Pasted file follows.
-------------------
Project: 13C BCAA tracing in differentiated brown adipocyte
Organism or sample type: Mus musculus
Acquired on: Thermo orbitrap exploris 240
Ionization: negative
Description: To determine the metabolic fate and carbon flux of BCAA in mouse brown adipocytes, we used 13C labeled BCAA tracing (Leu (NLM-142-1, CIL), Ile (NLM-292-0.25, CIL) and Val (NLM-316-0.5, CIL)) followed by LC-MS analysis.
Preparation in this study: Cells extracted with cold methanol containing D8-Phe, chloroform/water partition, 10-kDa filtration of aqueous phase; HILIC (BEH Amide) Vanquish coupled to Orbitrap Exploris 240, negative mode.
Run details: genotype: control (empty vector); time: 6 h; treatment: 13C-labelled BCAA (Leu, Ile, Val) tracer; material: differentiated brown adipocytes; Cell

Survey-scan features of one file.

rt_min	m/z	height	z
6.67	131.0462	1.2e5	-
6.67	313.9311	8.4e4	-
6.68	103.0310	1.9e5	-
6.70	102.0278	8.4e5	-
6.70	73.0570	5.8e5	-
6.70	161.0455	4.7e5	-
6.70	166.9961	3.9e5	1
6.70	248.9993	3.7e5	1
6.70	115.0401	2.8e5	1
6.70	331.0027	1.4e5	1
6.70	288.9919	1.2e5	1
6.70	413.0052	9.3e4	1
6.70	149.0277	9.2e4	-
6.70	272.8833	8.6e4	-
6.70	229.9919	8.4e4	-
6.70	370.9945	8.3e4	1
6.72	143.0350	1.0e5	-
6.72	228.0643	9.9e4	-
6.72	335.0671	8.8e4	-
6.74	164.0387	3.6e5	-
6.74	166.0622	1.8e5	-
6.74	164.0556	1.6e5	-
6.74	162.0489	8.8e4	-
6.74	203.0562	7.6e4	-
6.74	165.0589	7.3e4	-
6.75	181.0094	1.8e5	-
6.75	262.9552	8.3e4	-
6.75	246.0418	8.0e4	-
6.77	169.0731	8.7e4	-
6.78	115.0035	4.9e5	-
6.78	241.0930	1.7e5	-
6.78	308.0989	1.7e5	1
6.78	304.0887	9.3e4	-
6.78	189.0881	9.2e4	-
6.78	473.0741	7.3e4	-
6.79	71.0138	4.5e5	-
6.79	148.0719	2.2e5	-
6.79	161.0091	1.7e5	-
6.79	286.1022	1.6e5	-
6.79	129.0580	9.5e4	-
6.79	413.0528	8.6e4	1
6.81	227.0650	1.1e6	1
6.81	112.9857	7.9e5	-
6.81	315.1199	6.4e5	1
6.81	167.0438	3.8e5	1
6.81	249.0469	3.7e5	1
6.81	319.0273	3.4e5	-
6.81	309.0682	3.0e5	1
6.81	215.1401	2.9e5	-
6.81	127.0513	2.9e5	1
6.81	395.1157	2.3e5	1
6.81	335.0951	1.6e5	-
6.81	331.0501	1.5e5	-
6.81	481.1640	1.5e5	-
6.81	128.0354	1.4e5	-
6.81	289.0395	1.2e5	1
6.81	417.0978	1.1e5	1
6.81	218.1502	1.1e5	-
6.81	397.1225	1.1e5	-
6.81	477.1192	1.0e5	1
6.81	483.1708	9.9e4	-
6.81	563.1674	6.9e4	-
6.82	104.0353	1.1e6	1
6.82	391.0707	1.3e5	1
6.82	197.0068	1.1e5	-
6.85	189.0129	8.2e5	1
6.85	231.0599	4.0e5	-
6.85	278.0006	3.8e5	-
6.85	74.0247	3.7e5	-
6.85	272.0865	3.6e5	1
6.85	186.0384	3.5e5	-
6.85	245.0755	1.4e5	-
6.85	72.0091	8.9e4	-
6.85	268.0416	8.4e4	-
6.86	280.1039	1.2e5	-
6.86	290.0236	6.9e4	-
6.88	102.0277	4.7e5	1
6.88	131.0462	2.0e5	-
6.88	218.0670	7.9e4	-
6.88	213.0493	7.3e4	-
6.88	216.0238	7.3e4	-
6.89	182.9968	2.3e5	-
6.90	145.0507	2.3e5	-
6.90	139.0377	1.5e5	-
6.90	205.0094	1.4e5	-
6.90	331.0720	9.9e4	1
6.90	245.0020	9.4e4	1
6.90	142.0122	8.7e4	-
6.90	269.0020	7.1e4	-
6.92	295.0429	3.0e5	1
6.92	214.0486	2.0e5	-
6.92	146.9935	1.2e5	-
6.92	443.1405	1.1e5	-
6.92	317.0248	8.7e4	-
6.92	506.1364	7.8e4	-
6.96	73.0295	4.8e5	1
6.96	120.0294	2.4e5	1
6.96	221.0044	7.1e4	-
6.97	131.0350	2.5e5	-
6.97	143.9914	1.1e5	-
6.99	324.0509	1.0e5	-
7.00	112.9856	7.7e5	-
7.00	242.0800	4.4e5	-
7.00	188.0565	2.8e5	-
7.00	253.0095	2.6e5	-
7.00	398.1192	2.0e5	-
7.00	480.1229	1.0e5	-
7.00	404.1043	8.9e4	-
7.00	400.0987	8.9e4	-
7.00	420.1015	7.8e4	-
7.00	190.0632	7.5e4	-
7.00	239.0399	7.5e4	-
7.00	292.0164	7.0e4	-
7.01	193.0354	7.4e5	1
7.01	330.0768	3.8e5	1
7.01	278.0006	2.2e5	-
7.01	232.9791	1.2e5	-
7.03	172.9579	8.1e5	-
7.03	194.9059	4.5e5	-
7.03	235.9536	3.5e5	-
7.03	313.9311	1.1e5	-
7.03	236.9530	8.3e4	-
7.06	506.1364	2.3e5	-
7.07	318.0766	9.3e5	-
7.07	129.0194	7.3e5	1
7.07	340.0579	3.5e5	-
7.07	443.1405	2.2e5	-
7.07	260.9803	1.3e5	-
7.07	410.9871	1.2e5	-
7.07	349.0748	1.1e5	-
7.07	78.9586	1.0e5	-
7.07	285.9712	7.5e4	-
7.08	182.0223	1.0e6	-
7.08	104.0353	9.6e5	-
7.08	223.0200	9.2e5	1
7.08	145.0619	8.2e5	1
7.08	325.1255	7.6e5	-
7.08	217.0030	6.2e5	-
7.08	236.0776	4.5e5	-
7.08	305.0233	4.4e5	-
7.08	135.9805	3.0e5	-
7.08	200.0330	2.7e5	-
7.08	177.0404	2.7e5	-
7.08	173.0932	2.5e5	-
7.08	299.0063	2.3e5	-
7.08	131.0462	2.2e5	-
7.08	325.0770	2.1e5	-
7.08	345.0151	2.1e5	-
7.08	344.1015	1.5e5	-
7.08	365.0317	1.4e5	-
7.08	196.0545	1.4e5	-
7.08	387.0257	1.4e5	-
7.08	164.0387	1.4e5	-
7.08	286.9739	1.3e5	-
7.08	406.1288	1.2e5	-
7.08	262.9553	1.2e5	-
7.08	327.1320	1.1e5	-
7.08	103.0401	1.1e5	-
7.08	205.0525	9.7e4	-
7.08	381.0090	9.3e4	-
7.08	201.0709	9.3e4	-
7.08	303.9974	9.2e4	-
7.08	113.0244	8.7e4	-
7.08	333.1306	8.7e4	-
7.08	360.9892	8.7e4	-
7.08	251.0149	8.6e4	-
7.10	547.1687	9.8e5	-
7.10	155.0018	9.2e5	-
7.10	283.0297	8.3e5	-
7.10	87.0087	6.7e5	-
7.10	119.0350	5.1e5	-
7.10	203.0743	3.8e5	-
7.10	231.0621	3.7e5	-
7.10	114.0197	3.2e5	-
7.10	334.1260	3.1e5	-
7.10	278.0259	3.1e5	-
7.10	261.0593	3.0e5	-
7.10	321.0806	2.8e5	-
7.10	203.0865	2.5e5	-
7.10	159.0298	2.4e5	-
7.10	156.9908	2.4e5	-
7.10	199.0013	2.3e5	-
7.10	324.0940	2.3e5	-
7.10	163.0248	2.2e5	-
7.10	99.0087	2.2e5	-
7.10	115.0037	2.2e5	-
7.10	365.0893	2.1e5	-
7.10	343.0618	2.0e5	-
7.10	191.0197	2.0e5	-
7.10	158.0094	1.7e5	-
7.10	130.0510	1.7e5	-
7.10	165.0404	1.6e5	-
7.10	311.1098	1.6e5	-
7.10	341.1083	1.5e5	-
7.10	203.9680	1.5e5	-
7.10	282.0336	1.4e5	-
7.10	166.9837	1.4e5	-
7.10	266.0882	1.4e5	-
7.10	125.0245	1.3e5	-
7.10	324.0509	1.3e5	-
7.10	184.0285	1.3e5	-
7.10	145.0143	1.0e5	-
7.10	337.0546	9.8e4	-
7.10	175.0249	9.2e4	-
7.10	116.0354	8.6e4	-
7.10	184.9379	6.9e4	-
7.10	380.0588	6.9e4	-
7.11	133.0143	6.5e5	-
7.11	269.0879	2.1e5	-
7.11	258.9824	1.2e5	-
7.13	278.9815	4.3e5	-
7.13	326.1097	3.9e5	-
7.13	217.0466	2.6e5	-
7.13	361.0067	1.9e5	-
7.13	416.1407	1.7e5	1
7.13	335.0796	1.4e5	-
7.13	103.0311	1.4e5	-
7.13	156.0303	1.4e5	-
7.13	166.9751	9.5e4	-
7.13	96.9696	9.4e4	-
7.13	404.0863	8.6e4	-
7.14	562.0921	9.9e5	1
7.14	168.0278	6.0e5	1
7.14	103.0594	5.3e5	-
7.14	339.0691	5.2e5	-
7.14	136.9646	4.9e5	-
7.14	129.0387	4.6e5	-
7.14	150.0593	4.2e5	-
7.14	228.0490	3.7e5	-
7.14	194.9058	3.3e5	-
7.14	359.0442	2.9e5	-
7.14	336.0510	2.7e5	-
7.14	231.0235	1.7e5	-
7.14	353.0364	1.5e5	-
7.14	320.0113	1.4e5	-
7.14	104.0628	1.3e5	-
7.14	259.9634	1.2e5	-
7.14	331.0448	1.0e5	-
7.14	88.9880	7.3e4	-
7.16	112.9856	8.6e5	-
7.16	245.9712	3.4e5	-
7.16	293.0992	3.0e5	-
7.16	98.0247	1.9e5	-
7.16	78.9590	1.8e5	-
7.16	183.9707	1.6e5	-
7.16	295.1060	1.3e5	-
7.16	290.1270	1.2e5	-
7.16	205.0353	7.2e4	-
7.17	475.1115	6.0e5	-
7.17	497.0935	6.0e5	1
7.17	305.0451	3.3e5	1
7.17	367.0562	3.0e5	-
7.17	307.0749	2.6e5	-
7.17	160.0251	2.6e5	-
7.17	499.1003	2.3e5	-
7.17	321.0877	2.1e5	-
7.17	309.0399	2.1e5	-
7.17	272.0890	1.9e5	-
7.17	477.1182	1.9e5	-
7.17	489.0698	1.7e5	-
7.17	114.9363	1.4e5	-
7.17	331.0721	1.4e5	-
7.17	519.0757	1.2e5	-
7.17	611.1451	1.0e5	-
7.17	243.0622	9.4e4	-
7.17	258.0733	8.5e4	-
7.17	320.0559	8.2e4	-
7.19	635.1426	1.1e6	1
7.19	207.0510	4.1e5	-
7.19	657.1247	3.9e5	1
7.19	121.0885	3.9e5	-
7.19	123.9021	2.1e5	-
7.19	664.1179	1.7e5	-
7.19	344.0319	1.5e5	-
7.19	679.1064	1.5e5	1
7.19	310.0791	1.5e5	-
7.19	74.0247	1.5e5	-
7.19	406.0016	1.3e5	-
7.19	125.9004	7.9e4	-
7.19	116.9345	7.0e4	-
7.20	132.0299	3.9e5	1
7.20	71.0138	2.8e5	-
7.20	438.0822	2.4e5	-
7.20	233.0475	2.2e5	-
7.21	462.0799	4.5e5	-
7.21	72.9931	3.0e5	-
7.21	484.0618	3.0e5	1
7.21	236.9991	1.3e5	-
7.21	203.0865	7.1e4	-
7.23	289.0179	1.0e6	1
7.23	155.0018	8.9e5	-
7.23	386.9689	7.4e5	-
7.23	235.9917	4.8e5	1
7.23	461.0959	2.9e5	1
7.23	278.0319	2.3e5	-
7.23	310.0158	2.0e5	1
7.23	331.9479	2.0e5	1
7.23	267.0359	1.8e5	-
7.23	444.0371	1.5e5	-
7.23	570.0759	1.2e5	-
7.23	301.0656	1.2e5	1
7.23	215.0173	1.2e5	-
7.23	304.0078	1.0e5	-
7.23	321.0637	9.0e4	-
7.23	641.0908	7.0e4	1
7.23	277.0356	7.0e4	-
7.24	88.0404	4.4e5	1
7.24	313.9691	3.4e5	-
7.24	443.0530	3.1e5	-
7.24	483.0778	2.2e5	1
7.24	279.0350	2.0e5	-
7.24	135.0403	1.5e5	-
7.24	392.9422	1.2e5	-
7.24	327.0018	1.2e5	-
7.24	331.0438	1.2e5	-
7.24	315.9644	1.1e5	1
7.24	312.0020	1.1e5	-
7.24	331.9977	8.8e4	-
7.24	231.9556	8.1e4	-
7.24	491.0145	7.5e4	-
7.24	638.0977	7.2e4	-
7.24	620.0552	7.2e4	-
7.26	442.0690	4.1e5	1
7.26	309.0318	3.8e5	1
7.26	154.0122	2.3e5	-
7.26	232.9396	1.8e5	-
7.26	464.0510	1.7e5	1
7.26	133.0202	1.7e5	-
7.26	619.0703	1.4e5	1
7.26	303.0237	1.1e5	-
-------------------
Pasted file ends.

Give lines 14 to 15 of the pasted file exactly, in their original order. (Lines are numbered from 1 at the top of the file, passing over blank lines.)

6.70	73.0570	5.8e5	-
6.70	161.0455	4.7e5	-